11. 11. a taste of the intrinsic quality of a product relies mainly on the extrinsic cues such as brand, advertisement, and price. (Zeithaml, 1988) The importance of understanding the influence that brands have on the perceiving of quality and the behavior of the consumers in the studied market cannot be overstated. As Solomon et al. (2009) explain, brands are not only what the marketers want to portray as an image of a product, but foremost a ‘vehicle of meaning’ for which the consumers themselves generate a connotation. In other words, the meaning of a brand is finally decided by the consumers themselves, after having experienced it. Furthermore, it is explained that we as consumers sometimes form bonds with brands and that we attempt to find some relationship with our identity to that of the brand. Brands are expected to have a great influence on the understanding of quality for the purpose of this research. It can be suggested that imported Western brands have a certain image for a recently opened market economy. Solomon et al. (2009) explain that Western brands and thus symbols have been related to a high level of sophistication. Thus we can assume that for a consumer having lived in a closed communist market, they portray also a meaning of superiority in at least most categories of quality. For ready food products this may include a variety of issues ranging from taste to safety of the product. However, as mentioned by Solomon et al. a brand’s meaning is ultimately formed in the consumer’s mind depending on his/her own experiences of the product of service. This suggests that the study of brands must concentrate not only on the initial perceptions that a brand portrays of the quality but also on how this meaning has developed throughout the consumer experience and what effects it has on future purchasing decisions. What makes extrinsic quality cues additionally interesting for marketers is that they can be edited without the need to change the physical attributes of the product. Producers may change their marketing tactics, invest more into advertisement, change packaging, etc. However, commonly creating strong and effective extrinsic cues for a product such as a trusted brand name is considerably more difficult than altering the product itself. Nevertheless in situations where competitive products are very similar in physical appearance, extrinsic cues play a more central role. (Ophuis and Van Trijp, 1995) 9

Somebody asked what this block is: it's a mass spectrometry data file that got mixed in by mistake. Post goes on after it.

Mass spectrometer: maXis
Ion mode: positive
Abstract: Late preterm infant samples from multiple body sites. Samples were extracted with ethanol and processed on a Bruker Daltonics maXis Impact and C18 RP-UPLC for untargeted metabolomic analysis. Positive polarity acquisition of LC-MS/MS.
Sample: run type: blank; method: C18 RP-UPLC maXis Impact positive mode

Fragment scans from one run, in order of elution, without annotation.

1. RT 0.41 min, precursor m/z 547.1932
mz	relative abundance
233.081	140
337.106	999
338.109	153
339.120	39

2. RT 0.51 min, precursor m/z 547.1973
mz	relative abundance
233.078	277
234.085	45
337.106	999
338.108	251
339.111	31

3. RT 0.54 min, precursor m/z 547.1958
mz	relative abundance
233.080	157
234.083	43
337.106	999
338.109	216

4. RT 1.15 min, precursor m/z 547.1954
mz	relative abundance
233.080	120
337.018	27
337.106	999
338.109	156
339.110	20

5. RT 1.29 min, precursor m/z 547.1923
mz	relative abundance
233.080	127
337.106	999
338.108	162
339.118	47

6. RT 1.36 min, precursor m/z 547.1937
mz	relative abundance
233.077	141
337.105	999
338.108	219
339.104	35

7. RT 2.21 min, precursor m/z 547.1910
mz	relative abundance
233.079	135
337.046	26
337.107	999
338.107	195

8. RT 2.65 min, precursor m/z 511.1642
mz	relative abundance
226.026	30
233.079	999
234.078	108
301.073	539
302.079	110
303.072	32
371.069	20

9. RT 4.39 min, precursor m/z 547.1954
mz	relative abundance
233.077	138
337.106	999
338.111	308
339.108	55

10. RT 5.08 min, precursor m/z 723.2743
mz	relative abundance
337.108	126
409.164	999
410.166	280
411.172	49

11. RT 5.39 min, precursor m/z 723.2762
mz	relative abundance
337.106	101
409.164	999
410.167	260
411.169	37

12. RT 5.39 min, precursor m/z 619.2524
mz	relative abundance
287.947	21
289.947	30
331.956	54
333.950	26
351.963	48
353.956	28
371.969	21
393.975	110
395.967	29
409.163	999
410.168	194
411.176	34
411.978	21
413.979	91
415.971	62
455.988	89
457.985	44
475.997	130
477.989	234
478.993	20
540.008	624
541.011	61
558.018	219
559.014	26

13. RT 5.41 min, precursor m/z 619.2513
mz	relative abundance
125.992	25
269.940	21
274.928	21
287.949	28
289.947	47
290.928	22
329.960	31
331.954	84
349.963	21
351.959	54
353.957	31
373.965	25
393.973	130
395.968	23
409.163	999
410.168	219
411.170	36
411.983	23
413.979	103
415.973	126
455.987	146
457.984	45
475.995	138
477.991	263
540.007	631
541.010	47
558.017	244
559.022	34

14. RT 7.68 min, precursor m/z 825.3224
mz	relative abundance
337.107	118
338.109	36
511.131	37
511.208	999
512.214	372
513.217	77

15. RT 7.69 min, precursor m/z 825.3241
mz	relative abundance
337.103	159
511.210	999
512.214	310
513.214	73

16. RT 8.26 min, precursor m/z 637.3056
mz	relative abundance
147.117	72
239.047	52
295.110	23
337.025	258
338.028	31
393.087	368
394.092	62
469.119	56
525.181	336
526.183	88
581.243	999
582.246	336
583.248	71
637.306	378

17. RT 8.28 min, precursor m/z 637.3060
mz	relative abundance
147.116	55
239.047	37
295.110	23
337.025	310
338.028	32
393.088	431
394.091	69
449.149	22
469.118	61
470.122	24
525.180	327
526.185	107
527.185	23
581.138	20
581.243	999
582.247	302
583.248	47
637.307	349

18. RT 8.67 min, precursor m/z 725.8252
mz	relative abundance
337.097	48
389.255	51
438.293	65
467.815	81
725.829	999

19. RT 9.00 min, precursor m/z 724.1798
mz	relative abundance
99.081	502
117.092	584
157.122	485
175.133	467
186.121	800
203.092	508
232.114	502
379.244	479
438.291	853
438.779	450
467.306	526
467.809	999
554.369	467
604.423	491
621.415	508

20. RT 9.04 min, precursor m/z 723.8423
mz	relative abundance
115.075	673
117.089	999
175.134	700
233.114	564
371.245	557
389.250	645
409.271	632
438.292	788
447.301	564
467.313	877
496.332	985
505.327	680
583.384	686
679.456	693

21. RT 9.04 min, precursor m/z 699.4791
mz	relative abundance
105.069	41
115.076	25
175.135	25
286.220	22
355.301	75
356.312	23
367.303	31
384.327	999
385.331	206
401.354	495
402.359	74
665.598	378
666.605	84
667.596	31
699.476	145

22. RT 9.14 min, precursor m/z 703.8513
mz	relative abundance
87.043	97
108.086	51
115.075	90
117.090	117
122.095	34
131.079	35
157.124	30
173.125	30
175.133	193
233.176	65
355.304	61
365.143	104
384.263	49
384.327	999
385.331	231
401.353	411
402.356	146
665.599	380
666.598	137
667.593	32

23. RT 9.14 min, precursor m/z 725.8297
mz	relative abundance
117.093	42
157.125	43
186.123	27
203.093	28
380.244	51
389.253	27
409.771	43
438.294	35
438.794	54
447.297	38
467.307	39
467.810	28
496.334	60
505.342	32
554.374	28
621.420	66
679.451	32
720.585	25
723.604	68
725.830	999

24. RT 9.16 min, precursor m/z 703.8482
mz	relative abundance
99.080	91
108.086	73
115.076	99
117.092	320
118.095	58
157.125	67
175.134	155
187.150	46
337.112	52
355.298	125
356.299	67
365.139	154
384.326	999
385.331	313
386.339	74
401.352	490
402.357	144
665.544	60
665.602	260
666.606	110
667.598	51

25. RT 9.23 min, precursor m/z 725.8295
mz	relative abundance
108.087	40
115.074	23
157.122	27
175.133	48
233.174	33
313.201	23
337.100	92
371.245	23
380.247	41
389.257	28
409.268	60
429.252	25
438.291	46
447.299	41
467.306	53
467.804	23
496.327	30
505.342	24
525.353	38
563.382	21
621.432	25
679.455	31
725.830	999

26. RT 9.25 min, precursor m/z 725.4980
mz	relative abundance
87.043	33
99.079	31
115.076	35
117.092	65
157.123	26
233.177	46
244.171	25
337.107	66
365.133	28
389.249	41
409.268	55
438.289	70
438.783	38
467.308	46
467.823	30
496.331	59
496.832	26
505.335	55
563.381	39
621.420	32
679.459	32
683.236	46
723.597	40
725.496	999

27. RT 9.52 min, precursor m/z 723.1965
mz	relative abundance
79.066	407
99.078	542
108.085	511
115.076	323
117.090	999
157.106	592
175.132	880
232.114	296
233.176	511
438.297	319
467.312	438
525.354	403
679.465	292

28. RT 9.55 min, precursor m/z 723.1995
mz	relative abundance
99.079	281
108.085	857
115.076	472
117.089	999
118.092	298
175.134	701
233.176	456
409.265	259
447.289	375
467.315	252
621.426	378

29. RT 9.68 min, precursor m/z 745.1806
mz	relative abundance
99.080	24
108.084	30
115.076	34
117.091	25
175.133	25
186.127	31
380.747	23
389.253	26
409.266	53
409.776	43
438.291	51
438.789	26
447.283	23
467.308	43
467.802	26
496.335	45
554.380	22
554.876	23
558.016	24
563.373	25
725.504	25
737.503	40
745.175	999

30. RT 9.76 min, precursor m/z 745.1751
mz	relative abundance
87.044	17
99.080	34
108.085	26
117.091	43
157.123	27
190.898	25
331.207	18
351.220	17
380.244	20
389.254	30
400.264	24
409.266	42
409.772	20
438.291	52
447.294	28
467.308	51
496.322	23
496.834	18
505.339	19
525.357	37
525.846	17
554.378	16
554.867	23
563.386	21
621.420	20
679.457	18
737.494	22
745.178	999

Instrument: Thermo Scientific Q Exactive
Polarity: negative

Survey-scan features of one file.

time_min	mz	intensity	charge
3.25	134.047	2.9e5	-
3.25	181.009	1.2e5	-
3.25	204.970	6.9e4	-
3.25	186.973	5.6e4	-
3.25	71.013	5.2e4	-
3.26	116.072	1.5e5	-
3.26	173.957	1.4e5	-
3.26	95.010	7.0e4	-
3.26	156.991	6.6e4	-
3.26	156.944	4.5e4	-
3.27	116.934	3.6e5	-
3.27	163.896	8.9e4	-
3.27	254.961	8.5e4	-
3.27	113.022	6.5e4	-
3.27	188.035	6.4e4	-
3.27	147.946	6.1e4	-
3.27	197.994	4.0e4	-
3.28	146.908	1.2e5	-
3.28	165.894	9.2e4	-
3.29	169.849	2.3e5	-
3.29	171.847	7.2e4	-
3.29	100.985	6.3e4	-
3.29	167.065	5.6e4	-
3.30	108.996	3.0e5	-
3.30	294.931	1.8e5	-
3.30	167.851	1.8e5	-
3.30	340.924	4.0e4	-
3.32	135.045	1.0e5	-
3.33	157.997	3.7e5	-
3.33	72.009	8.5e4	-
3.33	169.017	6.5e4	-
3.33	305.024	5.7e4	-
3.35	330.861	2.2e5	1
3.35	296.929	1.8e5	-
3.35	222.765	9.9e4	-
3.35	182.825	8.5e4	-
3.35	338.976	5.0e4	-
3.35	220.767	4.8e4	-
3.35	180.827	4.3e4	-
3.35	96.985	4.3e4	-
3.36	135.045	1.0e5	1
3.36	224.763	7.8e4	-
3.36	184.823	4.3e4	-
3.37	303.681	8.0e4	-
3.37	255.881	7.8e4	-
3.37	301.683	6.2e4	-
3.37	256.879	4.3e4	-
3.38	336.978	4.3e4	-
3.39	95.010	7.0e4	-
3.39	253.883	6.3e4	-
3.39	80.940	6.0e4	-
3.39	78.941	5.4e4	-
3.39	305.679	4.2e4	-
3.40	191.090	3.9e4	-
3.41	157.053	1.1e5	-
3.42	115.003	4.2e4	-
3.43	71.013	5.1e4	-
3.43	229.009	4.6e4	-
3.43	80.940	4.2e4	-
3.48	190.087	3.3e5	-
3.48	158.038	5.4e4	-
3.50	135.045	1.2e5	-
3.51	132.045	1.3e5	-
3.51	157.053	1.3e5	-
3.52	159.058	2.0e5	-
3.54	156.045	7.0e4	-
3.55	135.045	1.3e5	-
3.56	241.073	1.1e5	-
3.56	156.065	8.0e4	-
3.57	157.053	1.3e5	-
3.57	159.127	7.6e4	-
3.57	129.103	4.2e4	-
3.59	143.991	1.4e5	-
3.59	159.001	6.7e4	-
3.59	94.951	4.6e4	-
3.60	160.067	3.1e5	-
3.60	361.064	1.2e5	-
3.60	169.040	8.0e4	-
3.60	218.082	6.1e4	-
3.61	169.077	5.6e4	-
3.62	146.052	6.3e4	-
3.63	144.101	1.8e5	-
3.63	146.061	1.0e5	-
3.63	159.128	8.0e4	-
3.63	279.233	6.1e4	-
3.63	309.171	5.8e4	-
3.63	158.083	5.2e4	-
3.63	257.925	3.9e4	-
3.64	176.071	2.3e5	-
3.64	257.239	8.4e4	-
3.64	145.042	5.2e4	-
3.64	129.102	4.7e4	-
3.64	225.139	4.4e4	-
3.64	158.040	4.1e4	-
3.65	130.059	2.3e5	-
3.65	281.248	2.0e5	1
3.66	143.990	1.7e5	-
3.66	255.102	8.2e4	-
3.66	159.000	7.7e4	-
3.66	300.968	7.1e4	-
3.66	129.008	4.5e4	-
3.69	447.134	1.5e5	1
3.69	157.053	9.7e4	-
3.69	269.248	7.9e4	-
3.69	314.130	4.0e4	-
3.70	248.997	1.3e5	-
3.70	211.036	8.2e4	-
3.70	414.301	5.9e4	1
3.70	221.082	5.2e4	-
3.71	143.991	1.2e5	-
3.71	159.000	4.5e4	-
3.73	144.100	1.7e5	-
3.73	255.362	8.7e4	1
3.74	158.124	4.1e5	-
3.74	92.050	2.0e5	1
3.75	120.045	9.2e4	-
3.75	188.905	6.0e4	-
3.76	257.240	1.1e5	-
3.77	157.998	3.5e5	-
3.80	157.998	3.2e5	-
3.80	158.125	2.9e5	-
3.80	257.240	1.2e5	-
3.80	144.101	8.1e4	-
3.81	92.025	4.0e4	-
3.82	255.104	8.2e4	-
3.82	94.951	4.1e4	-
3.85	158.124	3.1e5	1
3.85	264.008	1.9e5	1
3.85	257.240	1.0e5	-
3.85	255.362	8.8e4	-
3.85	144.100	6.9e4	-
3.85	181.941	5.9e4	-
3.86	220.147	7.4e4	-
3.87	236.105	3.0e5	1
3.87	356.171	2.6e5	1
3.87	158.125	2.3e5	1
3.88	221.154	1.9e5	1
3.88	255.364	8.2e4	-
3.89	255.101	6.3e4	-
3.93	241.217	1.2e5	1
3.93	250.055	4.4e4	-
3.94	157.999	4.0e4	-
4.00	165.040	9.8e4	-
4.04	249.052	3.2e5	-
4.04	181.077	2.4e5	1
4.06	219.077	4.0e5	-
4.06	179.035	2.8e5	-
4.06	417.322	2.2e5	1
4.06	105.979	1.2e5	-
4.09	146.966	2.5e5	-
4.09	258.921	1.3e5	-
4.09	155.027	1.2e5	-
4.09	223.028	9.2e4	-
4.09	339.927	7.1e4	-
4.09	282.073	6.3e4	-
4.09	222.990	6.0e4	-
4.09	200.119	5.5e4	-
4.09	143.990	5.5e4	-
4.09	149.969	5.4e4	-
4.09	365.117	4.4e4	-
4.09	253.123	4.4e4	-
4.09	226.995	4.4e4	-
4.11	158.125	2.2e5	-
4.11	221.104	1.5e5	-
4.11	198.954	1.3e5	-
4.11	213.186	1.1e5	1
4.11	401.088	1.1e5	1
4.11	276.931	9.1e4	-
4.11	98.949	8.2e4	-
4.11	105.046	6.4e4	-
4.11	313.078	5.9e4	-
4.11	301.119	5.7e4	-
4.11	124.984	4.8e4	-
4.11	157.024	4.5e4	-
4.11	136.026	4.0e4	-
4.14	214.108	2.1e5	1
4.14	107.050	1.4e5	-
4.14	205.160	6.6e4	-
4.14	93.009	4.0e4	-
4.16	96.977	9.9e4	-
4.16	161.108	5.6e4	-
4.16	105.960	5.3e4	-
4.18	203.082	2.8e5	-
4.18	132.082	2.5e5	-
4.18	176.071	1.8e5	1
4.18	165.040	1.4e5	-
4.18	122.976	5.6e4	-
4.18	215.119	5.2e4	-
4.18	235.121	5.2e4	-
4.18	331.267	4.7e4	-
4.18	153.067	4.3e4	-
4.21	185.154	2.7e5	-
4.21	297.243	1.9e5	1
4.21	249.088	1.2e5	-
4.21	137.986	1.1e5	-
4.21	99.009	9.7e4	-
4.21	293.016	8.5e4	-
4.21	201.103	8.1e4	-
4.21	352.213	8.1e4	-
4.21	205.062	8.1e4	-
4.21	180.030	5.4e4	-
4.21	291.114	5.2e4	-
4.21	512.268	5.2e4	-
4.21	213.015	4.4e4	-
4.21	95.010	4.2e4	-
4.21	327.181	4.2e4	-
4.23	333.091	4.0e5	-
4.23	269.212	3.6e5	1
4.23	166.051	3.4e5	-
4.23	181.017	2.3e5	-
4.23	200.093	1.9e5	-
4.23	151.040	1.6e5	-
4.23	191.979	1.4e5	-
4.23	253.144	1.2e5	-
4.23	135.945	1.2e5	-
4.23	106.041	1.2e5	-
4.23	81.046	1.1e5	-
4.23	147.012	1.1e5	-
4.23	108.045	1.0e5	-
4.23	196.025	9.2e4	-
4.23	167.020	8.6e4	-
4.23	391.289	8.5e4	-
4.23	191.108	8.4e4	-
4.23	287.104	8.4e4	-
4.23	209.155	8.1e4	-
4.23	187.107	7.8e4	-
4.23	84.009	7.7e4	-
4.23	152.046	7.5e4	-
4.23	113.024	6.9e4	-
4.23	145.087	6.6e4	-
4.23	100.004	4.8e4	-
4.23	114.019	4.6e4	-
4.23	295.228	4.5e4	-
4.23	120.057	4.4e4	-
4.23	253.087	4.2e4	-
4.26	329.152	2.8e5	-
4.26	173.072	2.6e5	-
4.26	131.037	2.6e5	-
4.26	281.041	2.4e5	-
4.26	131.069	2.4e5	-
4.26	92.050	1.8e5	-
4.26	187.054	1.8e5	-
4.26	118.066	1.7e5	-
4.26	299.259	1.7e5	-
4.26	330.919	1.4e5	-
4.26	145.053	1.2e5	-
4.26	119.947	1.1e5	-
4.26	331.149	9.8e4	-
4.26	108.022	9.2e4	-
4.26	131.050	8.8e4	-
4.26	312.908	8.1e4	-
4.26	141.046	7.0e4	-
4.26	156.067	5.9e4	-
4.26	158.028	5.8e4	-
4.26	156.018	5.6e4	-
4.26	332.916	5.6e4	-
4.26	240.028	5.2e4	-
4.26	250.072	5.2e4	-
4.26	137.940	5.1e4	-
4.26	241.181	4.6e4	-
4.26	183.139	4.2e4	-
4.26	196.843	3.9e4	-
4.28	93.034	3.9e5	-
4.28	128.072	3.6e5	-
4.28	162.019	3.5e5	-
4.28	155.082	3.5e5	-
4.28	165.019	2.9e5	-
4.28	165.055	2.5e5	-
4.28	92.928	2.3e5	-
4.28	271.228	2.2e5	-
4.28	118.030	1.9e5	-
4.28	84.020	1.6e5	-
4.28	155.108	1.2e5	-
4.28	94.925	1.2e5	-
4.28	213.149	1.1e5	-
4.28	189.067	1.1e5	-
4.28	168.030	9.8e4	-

12. 12. Moving to the right on the model presented by Ophuis and Van Trijp (1995), Steenkamp (1989, 1990) relocates from cues prior to consumption to quality attributes that bring value to the customers and cannot be perceived before consumption. In his research, Steenkamp suggests that consumer judgment is ultimately a result of the perception of these quality attributes. The presented quality attributes are further divided into experience quality attributes and credence quality attributes. The defining difference between them being that the effect of experience attributes may be felt immediately after or even during consumption, while the latter cannot be. (Ophuis and Trijp, 1995) An important finding mentioned by Ophuis and Trijp (1995) is that the most important experience attribute for food products is taste, which is dependent on a sensation by the consumer which can ultimately be quite abstract. Nevertheless, research has also shown that even though taste plays a central role in perceiving experienced quality, there has been evidence of relevance of extrinsic cues as well. In some situations a food product that looked ‘better’ or ‘fresher’ was said to have tasted better as well. Albeit credence quality attributes cannot be experienced immediately upon consumption they are still important attributes defining quality perception for consumers. Especially in the case of food products, elements such as low-fat, nutritional value, organic production, and such do not have an immediate effect, but instead a long-term benefit which cannot be measured by the consumer. Nonetheless, research has shown that once again extrinsic cues suggesting high credence quality have had an effect even on the perceived taste of the product. (Ophuis and Van Trijp, 1995) To understand the different ways that quality is perceived, researchers have distinguished between objective quality and perceived quality. Objective quality is also referred to as mechanistic quality, where the characteristics or features of a product or service on the market are examined through objective criteria. In this sense however, the expression of ‘objective quality’ may be misleading, as the evaluative methods have shown to vary greatly. Some researchers view this mechanistic quality being for instance technical superiority, or a sum of specific product attributes. (Zeithaml, 1988) 10